From SBN College Hockey, Czarnik was ranked the #50th best pro prospect in college hockey. They said:
Czarnik's lack of size continues to be the biggest knock on his pro potential, and likely the reason he's still in college as a senior. But he has so many other assets that make him an effective player, like his quick feet, great anticipation, strong stick, and great passing ability. He's struggled to put the puck in the net this year, but has been a great distributor of the puck and manages to work his way onto the scoresheet almost every night.
Czarnik is listed (possibly generously) by Miami as 5 foot 9 and 167 pounds, has been quite the scoring dynamo his entire college career, racking up 168 points in 156 games. This year he has 40 points (8 goals, 32 assists) in 37 games. Miami's had a great offense with Caps draft pick (and past Hobey Baker finalist) Riley Barber and Devils pick Blake Coleman, but that shouldn't take anything away from Czarnik.
One of the biggest holes in the Penguins organizational prospect depth chart is skilled wingers. They don't have any projected pro top-6 players in the system, aside from Kasperi Kapanen. If the Pens were fortunate enough to get Czarnik to sign with them, it would be an encouraging development, because it would add to the skill quotient of the organization.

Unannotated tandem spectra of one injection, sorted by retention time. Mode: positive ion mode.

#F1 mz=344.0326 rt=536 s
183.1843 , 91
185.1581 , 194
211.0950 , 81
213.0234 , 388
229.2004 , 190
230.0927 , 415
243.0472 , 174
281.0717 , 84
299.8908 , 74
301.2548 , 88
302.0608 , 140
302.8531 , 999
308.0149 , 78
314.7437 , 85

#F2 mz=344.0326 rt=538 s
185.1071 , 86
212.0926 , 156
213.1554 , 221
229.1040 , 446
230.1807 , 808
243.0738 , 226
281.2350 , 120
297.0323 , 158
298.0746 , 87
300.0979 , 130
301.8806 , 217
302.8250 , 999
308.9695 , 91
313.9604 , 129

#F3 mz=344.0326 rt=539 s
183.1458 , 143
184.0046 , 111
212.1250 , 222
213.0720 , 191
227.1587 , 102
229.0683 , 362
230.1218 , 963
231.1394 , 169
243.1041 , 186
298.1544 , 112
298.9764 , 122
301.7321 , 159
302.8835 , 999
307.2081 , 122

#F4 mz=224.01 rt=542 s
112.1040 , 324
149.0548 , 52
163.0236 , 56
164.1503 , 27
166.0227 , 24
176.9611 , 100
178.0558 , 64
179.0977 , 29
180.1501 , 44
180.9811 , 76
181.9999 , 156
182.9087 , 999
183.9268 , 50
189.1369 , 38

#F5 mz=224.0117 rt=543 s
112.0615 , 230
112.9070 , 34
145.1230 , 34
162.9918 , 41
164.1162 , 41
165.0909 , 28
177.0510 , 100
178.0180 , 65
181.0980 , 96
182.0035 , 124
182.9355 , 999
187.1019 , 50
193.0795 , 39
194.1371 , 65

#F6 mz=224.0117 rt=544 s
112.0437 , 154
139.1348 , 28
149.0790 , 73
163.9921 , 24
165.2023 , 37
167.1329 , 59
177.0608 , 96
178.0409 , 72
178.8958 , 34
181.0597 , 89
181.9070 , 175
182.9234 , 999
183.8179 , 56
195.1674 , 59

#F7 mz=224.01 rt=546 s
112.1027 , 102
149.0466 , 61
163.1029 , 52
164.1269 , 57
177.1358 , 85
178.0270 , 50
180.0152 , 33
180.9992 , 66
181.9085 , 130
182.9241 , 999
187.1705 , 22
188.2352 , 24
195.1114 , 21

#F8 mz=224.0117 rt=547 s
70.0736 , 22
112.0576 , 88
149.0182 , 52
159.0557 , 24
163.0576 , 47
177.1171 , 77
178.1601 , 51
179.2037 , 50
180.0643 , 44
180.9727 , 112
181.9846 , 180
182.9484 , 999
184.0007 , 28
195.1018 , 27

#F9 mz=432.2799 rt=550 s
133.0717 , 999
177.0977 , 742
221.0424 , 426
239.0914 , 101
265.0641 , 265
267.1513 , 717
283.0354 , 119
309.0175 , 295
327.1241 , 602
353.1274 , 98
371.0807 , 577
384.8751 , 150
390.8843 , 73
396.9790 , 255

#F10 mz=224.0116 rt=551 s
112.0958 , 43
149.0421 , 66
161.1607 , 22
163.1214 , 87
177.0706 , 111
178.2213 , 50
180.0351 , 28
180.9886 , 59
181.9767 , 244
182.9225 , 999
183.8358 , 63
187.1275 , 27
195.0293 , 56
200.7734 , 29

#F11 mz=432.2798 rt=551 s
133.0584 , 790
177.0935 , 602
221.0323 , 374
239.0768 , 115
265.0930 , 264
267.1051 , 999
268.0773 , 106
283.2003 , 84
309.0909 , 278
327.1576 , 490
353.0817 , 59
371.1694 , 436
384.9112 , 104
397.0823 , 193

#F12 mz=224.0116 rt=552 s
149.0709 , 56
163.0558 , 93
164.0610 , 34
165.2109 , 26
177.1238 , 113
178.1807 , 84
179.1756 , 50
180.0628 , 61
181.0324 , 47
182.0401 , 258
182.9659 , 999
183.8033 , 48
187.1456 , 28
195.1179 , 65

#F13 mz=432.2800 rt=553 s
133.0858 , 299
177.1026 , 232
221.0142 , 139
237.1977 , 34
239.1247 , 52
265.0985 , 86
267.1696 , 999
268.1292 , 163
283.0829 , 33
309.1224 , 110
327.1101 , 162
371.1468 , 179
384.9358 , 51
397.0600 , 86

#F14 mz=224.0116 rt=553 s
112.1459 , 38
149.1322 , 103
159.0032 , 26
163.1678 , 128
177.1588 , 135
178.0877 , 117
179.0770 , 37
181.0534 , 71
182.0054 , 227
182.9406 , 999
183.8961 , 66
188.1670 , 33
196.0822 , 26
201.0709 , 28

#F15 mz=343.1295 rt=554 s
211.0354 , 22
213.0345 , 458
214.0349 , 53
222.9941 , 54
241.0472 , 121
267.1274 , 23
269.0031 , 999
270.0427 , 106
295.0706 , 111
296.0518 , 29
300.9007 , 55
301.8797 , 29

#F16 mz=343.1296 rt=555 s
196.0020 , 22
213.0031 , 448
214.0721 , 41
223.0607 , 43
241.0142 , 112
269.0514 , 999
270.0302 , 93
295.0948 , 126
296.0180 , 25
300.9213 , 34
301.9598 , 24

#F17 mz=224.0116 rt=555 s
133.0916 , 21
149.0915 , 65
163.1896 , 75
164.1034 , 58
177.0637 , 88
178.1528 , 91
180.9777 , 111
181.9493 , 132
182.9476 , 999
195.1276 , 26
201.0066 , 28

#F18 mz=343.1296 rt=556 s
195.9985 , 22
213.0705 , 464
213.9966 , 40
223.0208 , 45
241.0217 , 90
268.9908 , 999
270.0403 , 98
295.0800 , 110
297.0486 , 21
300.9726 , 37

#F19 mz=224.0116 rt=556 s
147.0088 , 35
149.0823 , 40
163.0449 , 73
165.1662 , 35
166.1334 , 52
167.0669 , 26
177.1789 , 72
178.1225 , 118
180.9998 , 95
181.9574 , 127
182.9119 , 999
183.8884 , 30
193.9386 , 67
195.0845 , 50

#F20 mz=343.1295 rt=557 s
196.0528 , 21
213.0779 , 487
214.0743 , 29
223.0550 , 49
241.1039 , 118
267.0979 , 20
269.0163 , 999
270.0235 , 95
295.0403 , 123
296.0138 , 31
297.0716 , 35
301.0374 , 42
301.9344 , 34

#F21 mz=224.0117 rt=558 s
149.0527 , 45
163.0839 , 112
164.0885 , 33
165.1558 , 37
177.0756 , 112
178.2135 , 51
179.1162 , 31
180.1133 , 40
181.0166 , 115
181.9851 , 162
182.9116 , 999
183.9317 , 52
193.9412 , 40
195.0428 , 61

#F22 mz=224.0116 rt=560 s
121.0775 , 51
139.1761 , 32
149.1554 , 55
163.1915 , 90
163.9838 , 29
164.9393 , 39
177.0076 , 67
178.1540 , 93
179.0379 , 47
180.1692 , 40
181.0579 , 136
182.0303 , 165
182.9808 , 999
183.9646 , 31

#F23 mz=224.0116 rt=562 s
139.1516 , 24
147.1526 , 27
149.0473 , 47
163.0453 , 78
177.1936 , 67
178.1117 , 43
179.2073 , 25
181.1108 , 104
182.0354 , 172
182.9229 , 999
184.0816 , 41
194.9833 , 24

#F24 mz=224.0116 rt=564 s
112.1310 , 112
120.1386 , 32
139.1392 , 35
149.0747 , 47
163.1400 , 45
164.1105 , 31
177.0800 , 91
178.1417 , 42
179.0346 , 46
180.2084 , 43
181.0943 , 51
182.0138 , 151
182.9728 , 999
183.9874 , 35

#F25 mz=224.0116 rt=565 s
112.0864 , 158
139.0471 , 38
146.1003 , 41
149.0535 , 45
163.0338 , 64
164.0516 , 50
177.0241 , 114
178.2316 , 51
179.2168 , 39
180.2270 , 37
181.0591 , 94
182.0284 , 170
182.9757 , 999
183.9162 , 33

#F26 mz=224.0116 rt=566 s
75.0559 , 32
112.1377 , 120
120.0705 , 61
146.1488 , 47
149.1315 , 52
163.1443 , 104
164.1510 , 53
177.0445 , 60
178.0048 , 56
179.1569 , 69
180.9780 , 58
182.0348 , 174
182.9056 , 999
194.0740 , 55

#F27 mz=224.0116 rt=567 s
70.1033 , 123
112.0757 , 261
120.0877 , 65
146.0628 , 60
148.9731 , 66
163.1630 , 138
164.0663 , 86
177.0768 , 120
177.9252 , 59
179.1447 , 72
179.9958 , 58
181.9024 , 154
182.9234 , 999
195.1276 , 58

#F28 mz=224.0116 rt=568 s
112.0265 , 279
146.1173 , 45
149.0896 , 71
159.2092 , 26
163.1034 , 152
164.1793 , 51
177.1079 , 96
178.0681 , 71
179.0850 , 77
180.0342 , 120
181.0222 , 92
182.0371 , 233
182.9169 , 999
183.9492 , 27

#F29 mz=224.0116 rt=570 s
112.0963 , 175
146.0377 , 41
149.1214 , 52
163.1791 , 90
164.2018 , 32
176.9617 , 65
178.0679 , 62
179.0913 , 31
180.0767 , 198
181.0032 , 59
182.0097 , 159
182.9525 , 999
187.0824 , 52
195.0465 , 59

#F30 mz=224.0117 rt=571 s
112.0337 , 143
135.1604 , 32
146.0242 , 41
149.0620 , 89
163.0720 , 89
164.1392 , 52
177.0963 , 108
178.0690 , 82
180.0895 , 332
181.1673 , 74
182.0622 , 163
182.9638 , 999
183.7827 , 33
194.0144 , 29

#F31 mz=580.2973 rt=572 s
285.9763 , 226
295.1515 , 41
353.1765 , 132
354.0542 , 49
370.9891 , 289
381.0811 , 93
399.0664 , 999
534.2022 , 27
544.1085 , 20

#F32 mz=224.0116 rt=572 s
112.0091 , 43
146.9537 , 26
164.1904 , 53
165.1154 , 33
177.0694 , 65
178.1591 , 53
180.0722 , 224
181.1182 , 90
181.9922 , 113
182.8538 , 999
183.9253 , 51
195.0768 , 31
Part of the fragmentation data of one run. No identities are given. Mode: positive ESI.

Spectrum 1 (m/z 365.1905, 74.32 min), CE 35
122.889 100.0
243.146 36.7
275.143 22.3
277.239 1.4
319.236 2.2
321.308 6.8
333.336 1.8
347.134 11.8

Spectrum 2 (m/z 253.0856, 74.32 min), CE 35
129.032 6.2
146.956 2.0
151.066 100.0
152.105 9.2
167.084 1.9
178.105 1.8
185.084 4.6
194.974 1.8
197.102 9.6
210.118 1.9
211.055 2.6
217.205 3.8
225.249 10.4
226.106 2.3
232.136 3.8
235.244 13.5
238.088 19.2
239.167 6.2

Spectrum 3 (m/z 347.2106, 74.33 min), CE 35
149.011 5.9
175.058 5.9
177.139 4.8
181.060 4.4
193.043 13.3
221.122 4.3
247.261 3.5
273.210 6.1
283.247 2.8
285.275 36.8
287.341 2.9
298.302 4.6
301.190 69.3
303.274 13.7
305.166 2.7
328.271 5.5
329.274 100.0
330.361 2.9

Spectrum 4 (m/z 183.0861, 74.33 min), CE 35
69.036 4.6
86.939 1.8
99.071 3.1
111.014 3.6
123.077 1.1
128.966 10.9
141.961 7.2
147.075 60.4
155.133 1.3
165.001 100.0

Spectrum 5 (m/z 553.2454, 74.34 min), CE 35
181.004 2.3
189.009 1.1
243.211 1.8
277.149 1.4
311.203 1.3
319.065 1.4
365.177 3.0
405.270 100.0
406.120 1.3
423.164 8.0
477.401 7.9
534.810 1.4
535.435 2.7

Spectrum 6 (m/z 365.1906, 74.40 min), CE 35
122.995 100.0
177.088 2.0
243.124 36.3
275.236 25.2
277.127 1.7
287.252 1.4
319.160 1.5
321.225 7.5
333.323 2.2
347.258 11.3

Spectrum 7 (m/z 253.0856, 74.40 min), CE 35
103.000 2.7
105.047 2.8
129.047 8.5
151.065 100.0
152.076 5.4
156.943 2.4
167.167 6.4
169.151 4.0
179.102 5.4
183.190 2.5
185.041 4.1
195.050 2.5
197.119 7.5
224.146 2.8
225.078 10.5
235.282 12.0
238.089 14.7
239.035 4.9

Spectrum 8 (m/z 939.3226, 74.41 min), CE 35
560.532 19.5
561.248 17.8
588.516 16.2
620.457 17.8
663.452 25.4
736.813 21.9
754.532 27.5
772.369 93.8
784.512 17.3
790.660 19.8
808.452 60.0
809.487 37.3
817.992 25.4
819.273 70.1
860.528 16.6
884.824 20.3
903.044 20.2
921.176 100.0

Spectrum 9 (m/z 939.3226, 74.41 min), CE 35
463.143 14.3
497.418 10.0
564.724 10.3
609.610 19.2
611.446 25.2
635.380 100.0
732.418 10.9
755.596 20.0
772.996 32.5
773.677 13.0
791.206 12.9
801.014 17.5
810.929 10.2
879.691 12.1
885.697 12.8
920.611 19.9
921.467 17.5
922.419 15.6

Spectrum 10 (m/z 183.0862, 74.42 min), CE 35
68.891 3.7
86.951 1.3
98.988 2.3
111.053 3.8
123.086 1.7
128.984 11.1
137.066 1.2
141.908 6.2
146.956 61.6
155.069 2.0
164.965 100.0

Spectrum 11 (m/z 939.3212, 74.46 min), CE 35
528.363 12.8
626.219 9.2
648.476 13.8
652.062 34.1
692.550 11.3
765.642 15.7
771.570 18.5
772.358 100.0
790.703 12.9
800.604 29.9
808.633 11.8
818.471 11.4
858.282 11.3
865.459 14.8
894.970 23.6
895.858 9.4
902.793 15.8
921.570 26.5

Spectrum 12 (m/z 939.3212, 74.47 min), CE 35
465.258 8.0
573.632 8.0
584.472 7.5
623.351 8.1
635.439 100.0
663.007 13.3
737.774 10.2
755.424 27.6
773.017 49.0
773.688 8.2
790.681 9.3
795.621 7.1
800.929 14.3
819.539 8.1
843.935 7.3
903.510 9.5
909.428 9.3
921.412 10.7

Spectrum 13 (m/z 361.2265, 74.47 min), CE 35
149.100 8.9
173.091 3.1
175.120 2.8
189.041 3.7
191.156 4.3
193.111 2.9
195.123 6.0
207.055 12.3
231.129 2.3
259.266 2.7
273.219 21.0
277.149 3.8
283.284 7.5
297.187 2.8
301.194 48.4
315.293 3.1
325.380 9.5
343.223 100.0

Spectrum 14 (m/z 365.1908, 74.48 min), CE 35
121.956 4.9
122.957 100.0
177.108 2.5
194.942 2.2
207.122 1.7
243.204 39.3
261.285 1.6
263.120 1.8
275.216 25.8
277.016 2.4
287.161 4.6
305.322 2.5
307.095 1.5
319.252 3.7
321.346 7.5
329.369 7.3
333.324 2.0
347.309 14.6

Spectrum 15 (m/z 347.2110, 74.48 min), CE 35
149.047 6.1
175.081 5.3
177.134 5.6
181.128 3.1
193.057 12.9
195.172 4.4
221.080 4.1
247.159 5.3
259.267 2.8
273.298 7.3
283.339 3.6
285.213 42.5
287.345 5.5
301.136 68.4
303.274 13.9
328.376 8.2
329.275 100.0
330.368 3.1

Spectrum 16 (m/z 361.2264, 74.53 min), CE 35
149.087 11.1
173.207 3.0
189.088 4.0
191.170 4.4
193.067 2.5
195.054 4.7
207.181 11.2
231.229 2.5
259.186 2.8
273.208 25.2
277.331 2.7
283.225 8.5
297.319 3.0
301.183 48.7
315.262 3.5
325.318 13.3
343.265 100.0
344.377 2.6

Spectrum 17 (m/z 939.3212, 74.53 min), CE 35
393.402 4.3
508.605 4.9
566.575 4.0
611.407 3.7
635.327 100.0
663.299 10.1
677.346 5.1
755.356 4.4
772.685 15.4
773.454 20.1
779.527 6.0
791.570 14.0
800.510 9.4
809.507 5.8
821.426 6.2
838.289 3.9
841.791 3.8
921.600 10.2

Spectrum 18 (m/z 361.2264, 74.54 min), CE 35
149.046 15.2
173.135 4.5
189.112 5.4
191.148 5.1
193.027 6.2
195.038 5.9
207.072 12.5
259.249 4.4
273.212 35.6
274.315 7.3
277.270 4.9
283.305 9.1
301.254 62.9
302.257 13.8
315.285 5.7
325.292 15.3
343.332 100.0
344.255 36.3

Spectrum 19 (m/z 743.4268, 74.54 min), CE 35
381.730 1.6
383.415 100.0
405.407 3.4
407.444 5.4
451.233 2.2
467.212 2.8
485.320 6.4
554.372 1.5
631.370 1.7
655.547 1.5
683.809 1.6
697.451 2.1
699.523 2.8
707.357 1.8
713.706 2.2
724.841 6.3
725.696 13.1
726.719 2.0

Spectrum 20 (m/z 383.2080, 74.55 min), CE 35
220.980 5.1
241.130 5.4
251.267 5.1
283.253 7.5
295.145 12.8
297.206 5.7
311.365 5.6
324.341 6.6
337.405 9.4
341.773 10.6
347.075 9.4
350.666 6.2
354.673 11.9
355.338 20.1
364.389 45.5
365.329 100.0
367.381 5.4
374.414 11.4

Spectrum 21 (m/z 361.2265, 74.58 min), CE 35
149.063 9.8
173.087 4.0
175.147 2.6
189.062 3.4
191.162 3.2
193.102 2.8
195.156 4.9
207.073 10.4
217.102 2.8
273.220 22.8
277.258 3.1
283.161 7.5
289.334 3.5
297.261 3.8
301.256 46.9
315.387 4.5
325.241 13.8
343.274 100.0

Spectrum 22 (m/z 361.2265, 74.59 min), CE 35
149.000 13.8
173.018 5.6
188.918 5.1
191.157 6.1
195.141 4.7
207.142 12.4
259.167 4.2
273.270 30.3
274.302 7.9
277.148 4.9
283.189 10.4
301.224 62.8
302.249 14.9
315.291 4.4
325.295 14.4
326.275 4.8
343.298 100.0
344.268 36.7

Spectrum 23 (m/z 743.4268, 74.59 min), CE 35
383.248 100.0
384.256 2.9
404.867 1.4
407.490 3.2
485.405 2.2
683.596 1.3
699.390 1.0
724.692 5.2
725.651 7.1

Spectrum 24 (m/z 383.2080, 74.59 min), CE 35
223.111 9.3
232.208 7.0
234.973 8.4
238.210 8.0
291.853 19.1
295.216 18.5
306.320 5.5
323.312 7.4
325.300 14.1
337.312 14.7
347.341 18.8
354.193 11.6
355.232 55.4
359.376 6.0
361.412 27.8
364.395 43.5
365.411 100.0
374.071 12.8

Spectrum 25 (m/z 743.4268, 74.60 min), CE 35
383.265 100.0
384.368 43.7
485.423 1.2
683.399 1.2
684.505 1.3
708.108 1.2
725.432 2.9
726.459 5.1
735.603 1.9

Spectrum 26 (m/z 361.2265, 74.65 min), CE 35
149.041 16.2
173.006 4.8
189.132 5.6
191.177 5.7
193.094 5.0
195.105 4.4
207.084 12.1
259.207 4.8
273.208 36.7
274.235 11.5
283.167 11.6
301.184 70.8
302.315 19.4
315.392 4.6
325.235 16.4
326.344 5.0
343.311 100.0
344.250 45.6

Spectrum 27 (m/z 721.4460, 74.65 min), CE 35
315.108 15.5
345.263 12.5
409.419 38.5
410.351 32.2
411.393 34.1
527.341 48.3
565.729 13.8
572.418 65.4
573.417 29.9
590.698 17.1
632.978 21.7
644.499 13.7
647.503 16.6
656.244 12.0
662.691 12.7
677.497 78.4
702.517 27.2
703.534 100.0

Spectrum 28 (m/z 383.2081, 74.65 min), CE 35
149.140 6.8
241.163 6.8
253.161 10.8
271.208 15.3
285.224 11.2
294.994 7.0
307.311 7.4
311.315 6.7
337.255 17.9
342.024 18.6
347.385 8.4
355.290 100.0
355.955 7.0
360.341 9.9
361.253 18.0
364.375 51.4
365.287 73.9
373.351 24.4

Czarnik is small, but his frame seems similar to that of Tyler Johnson. Of course, for every Johnson there's a 100 Brian Gibbons that don't really work out, but if the skill is there it's got to be worth a shot. And, it's worth remembering that Johnson took 2 full years in the AHL to get up to speed and become ready to be the NHL point producer he is today. Czarnik wouldn't be a signing that would help the Pens in 2015-16 or even 2016-17, but maybe one if all went right, he could add some skill and youth to the Pens at the NHL level.
Mike Vecchione, center - Union College
Vecchione checked in at #96 on SBN College Hockey's list, with a summary of:
Only RIT's Matt Garbowsky has won more face offs than Vecchione. The Saugus, Mass. native has more than proven he can produce without Daniel Carr and company. He doesn't have as many points as linemate Daniel Ciampini, but he's a very complete player. He's very responsible in the defensive zone and has two shorthanded goals among his 15 tallies on the year.
Since that writeup was written, Vecchione has 4 more goals, for 19 on the season, to go along with 31 assists to make 50 points, tied for first on his team. The Pens already have a prospect playing the same team (2014's 7th round pick, defenseman Jeff Taylor) so the scouts should be very familiar with Vecchione.